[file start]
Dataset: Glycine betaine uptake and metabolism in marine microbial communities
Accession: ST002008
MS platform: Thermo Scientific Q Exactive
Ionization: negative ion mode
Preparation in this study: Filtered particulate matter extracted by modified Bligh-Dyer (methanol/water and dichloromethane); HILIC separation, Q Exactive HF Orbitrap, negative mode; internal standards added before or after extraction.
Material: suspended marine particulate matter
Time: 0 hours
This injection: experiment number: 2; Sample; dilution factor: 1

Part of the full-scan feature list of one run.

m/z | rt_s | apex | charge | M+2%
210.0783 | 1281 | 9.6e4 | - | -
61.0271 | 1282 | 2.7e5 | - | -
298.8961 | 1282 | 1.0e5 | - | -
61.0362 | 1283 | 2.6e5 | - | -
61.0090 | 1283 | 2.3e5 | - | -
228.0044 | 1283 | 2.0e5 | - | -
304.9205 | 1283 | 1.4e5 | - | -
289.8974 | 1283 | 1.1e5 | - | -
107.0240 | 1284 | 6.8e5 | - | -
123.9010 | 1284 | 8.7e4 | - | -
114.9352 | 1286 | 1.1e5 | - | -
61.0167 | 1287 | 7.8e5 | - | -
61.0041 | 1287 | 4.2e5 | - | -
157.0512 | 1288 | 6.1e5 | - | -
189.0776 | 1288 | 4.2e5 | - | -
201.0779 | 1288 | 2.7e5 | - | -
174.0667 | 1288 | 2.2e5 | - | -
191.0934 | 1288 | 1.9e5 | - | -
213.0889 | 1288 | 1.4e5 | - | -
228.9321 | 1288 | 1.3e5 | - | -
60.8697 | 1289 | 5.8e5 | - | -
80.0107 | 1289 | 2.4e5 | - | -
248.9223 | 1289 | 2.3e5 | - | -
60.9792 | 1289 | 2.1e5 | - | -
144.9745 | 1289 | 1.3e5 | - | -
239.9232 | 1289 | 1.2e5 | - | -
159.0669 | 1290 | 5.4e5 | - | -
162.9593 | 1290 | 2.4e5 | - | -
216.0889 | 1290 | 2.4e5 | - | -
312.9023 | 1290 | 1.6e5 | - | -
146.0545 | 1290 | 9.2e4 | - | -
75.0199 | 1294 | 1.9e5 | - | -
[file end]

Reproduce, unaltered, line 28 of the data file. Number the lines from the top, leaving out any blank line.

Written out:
191.0934 | 1288 | 1.9e5 | - | -